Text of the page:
Circadian regulation of liver metabolism: experimental approaches in human, rodent, and cellular models.
Daniels LJ., Kay D., Marjot T., Hodson L., Ray DW.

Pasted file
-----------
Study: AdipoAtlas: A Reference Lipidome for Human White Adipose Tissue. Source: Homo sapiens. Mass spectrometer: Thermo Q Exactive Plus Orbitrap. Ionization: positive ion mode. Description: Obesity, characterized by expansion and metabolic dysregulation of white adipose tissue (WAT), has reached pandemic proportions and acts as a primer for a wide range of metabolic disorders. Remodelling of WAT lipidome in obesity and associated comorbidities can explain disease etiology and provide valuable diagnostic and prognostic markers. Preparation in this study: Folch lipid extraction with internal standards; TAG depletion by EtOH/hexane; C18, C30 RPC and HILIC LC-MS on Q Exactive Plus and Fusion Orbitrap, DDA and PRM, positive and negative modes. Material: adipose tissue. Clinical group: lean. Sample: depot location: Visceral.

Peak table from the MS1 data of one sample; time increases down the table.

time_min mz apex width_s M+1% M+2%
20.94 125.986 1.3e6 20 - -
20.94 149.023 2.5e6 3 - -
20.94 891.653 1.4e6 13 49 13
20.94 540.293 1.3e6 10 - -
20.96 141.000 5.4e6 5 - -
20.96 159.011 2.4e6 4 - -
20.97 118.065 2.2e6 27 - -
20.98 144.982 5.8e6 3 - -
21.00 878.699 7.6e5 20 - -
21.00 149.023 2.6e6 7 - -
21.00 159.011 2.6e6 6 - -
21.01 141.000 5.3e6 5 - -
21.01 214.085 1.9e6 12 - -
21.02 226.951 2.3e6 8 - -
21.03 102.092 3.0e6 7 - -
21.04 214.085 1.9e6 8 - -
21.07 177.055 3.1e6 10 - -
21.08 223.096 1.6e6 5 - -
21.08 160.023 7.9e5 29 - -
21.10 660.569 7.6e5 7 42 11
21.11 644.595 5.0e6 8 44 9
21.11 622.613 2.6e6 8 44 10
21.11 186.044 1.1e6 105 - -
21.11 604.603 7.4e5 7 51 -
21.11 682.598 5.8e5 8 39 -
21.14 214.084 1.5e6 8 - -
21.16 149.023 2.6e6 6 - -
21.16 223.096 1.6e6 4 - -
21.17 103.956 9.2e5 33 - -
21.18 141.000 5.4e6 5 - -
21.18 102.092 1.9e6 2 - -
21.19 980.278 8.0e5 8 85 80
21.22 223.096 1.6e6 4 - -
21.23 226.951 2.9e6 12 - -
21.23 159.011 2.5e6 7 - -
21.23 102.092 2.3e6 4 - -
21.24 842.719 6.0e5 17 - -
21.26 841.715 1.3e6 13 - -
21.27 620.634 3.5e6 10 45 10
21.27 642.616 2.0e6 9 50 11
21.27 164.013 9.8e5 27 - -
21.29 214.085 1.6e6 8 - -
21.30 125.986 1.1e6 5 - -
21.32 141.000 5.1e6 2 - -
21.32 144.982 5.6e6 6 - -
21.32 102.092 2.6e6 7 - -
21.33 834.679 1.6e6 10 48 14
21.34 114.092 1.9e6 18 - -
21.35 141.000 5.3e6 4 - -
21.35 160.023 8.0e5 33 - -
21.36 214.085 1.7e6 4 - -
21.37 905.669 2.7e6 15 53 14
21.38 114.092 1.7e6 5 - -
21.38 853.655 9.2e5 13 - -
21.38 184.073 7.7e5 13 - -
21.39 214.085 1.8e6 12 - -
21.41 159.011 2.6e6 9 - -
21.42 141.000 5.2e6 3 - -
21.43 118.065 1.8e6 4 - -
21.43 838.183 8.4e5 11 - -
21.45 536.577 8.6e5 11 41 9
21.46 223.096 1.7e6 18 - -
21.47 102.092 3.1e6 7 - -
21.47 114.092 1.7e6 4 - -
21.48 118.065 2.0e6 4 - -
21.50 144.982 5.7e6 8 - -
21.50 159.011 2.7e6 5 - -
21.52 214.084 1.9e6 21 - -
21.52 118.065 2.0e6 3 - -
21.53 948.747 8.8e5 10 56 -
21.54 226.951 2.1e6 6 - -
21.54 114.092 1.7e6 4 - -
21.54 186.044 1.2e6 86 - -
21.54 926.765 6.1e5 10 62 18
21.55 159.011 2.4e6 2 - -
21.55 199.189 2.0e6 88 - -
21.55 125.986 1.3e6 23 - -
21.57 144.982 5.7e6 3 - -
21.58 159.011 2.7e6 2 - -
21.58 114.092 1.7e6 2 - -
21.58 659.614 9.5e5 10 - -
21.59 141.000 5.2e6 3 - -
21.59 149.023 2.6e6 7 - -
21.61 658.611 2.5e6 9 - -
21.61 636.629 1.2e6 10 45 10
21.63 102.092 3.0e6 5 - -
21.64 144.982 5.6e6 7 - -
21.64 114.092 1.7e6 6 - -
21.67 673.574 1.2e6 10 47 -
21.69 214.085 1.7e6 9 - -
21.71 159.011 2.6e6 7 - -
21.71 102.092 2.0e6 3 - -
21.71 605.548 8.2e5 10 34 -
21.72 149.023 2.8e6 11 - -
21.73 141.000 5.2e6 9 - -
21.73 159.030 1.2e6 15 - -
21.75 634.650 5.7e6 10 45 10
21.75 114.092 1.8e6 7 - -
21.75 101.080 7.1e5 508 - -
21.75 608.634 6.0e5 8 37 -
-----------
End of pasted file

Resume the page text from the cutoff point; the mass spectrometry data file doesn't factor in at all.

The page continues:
Circadian rhythms are endogenous oscillations with approximately a 24-h period that allow organisms to anticipate the change between day and night. Disruptions that desynchronize or misalign circadian rhythms are associated with an increased risk of cardiometabolic disease. This review focuses on the liver circadian clock as relevant to the risk of developing metabolic diseases including nonalcoholic fatty liver disease (NAFLD), insulin resistance, and type 2 diabetes (T2D). Many liver functions exhibit rhythmicity. Approximately 40% of the hepatic transcriptome exhibits 24-h rhythms, along with rhythms in protein levels, posttranslational modification, and various metabolites. The liver circadian clock is critical for maintaining glucose and lipid homeostasis. Most of the attention in the metabolic field has been directed toward diet, exercise, and rather little to modifiable risks due to circadian misalignment or disruption. Therefore, the aim of this review is to systematically analyze the various approaches that study liver circadian pathways, targeting metabolic liver diseases, such as diabetes, nonalcoholic fatty liver disease, using human, rodent, and cell biology models.NEW & NOTEWORTHY Over the past decade, there has been an increased interest in understanding the intricate relationship between circadian rhythm and liver metabolism. In this review, we have systematically searched the literature to analyze the various experimental approaches utilizing human, rodent, and in vitro cellular approaches to dissect the link between liver circadian rhythms and metabolic disease.